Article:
October 11, 2019 | Economic Outlook

Economic Outlook - October 2019

  1. U.S. economic growth slowed in the second quarter, updated figures confirm, and slow growth should persist through the end of the year. GDP grew at a 2% annual pace from April through June, unchanged from the previous estimate. Consumer outlays account for almost 70% of all U.S. economic activity in the U.S. and households have been supported by the strongest labor market in years, delivering rising wages and an extremely low unemployment rate. Economists and the Federal Reserve predict U.S growth of about 1.8-2.0% in each of the final two quarters of 2019.

  2. Manufacturers in the U.S. and abroad have faced softening demand and more canceled orders as they struggle to cope with a global economic slowdown made worse by trade war impasses. The Institute for Supply Management (ISM) said its manufacturing index fell to 47.8% last month from 49.1%, marking the lowest level since June 2009. The General Motor’s strike has had a yet to be quantified impact on these calculations. Economists had forecast the index to reach 50.2%. The decline in the index raised the specter of recession, turning investment market sentiment lower. Readings over 50% signal business conditions are getting better, below 50% indicates they are worsening.

  3. The Federal Reserve approved a much-anticipated quarter-point interest rate cut on September 18, but offered few indications that further reductions are ahead, as members remain divided on what to do next. Following its two-day policy meeting, the central bank announced that it would take down its benchmark overnight lending rate to a target range of 1.75% to 2.0%. That drop comes nearly two months after the policymaking Federal Open Market Committee went ahead with its first cut in 11 years. The weak September ISM report has, however, increased the odds that an October cut may be forthcoming to help bolster economic growth.

  4. Rising discretionary incomes growing from the strong job market have given Americans the ability to keep buying cars, dine out, and splurge a little. The economy will be firm so long as this remains the case, but the trade war with China has put businesses on edge and contributed to a slowdown in hiring. Additionally, consumer spending appears to be decelerating after the spring run-up in hiring. Evidence of worry shows in slipping consumer confidence reports in September, underscoring the risks of a trade conflict that has harmed manufacturing and farming exports, and poses a threat to a record U.S. economic expansion. The consumer confidence index fell to a three-month low of 125.1 from 134.2 in August while economists had forecast 131.1. The decline puts confidence at the lowest level since June and it is well off the post-recession peak of 137.9 set a year ago.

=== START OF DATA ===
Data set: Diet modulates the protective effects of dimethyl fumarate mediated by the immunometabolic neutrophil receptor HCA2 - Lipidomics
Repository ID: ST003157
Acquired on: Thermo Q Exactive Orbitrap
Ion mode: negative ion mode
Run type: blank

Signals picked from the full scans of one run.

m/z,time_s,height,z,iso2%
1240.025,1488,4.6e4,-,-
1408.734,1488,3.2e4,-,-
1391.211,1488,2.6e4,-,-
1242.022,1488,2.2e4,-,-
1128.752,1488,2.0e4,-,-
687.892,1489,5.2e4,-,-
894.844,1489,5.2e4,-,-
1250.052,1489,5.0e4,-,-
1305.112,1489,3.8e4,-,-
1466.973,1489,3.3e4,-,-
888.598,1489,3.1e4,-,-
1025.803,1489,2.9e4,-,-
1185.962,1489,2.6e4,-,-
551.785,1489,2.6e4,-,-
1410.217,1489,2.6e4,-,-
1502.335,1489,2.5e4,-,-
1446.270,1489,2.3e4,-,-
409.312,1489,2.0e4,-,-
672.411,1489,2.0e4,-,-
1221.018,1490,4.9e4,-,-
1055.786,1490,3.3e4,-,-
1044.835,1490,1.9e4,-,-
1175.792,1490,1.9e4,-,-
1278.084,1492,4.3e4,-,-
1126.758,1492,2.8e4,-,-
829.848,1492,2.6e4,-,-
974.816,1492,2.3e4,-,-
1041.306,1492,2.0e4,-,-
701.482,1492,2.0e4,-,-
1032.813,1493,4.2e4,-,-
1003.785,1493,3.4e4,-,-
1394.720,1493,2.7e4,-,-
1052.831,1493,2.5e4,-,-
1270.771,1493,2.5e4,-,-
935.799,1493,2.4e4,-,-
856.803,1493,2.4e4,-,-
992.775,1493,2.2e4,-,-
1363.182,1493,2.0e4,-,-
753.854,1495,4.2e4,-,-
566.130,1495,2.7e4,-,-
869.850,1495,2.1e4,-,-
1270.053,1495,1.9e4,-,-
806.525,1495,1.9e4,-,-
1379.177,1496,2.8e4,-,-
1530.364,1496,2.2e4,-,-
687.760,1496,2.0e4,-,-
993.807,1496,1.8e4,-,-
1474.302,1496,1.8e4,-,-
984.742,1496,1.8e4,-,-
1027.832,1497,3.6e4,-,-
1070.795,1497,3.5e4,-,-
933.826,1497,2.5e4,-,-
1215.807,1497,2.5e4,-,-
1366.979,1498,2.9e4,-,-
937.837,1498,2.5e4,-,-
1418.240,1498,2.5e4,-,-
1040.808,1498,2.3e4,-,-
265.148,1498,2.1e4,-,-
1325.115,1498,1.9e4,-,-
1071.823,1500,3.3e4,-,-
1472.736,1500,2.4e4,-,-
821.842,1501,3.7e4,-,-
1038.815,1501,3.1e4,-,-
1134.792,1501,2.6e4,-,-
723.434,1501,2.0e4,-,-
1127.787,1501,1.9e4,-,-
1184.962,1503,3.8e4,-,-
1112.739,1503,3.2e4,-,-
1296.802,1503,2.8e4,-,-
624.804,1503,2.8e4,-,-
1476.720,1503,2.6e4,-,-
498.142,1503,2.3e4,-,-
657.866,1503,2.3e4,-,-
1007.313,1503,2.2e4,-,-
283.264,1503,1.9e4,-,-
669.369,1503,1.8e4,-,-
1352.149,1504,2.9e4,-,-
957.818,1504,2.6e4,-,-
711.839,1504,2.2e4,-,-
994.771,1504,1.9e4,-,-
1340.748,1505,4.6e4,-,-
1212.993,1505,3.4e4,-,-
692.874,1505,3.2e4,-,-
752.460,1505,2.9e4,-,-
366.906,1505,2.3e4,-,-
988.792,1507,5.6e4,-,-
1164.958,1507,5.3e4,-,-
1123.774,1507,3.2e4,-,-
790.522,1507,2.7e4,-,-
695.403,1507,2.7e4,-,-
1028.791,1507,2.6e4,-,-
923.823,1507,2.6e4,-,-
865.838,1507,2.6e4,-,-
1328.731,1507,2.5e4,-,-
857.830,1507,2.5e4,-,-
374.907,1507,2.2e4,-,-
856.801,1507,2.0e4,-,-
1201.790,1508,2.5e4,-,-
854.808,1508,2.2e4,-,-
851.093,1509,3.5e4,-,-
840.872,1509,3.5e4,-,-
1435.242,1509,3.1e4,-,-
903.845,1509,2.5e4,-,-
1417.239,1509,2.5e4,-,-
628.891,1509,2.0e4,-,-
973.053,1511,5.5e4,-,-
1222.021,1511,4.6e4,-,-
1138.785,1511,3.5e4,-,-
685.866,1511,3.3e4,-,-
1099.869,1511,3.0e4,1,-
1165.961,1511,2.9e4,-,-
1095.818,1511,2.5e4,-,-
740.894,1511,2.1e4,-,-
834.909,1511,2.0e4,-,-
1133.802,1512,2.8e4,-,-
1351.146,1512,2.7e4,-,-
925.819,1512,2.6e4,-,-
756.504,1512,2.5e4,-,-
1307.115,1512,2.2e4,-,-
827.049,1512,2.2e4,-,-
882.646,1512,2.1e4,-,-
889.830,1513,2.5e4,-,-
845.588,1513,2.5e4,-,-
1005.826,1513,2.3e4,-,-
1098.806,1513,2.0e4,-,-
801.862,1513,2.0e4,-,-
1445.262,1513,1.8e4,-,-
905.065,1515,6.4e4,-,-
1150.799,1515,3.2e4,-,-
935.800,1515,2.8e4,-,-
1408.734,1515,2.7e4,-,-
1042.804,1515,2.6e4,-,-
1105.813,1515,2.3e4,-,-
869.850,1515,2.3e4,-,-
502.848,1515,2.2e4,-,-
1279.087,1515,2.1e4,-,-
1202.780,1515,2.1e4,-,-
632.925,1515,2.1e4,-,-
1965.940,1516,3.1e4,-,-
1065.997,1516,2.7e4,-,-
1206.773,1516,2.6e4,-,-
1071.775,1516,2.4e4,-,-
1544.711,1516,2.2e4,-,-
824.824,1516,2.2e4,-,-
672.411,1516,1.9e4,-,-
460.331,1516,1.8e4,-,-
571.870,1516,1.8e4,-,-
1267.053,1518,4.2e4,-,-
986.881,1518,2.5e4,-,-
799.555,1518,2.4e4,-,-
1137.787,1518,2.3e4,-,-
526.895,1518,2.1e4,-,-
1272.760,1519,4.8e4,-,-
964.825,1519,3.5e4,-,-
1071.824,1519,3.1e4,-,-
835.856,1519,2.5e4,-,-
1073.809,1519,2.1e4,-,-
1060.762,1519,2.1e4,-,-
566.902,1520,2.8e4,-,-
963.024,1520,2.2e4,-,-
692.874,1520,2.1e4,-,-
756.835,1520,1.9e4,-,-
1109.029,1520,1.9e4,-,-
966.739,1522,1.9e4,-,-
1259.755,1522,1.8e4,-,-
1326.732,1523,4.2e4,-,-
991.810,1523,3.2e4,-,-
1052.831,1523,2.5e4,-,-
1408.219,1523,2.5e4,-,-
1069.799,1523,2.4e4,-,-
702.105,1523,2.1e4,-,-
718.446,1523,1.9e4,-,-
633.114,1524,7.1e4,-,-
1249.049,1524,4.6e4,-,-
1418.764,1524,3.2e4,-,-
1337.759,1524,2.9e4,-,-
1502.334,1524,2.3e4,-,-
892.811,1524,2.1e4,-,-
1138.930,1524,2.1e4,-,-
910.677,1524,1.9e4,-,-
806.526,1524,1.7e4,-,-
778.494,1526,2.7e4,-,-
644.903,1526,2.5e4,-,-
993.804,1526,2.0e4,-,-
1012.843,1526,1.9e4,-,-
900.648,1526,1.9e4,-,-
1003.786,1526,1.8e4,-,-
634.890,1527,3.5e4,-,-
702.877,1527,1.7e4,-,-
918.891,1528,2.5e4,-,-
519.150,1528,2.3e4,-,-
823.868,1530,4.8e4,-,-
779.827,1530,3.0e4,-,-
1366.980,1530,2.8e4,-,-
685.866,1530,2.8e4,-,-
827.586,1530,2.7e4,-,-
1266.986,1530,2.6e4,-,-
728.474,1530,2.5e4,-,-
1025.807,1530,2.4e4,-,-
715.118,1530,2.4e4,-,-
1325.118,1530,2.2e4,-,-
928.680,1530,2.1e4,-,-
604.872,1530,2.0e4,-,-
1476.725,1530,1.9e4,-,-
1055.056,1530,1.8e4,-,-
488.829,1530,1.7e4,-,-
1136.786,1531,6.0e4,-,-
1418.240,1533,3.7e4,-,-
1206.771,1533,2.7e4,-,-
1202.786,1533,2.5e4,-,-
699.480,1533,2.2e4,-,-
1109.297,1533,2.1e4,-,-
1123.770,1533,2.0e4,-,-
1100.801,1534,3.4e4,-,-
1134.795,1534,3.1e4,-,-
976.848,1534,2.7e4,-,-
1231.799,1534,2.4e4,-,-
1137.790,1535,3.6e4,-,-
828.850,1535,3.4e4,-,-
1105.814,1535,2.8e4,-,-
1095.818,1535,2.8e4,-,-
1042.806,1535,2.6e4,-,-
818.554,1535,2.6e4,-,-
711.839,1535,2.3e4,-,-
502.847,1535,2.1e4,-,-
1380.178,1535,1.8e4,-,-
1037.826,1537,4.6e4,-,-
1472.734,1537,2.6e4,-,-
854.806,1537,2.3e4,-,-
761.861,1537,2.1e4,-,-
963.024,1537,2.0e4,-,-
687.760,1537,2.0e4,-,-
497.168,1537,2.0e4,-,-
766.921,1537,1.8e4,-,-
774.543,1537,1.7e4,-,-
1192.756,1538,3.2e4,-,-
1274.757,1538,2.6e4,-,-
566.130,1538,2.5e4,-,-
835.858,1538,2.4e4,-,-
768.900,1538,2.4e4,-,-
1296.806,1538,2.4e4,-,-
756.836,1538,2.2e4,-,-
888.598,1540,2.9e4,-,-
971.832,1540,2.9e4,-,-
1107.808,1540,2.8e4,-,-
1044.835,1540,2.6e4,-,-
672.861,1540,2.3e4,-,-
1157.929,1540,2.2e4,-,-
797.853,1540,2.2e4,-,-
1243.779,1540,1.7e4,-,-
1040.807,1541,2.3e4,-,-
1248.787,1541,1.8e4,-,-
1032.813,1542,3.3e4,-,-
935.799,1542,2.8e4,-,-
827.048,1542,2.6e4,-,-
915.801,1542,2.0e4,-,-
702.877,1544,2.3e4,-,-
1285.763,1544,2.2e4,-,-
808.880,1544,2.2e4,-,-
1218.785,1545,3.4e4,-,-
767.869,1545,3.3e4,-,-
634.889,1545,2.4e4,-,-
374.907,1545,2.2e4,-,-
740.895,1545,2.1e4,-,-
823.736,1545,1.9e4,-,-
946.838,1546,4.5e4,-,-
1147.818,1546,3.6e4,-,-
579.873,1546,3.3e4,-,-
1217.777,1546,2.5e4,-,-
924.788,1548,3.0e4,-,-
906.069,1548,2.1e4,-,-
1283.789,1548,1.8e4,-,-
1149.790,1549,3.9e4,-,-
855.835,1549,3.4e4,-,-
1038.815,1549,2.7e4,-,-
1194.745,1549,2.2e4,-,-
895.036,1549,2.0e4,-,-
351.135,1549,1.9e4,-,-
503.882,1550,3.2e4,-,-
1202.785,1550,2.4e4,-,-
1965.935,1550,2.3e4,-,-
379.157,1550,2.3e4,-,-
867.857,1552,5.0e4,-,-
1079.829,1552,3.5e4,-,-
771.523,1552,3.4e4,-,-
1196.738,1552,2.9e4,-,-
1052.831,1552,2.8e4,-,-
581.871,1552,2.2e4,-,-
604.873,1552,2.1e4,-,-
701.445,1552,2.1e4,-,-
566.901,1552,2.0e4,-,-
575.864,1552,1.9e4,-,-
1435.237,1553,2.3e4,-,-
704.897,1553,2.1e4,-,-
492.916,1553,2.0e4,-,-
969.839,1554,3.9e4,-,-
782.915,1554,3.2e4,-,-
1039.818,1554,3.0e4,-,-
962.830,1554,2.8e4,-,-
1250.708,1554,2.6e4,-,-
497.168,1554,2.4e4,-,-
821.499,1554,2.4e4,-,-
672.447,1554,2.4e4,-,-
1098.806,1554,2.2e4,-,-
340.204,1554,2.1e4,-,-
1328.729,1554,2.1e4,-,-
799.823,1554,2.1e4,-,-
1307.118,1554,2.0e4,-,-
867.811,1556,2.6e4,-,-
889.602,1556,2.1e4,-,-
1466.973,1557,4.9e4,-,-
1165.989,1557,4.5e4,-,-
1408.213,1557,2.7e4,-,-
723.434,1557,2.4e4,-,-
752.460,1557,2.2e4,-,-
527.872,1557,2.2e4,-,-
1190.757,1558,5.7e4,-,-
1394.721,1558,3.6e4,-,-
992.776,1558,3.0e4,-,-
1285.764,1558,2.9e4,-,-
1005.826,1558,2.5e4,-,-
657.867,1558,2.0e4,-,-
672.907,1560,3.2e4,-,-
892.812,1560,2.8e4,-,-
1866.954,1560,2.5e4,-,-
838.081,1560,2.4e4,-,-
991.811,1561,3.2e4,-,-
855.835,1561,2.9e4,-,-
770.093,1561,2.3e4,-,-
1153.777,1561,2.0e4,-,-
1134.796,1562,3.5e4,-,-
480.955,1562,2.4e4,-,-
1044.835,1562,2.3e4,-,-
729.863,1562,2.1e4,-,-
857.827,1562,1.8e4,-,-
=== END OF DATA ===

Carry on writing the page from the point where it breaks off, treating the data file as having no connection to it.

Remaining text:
5. Inflationary pressures remain tempered. The core rate, seen as a measure of underlying inflation, edged up to 1.8% from 1.7%, well below the Fed’s 2% target. The Federal Reserve has preferred to use the PCE price gauge, which was flat for the month. The Labor Day holiday soaking by Hurricane Dorian appears to have hampered spending in August and early September in parts of Florida, Georgia and the Carolinas. (The Southeast may benefit in the longer term by helping to rebuild parts of the Bahamas devastated by the storm.) Another potential depressant to inflationary pressure was the President’s announcement that he would raise tariffs, prompting a temporary drop in U.S. stock markets, souring shoppers’ enthusiasm and sparking discounting.

Sources: Bloomberg LLCFactSet, U.S. Department of Labor, Dow Jones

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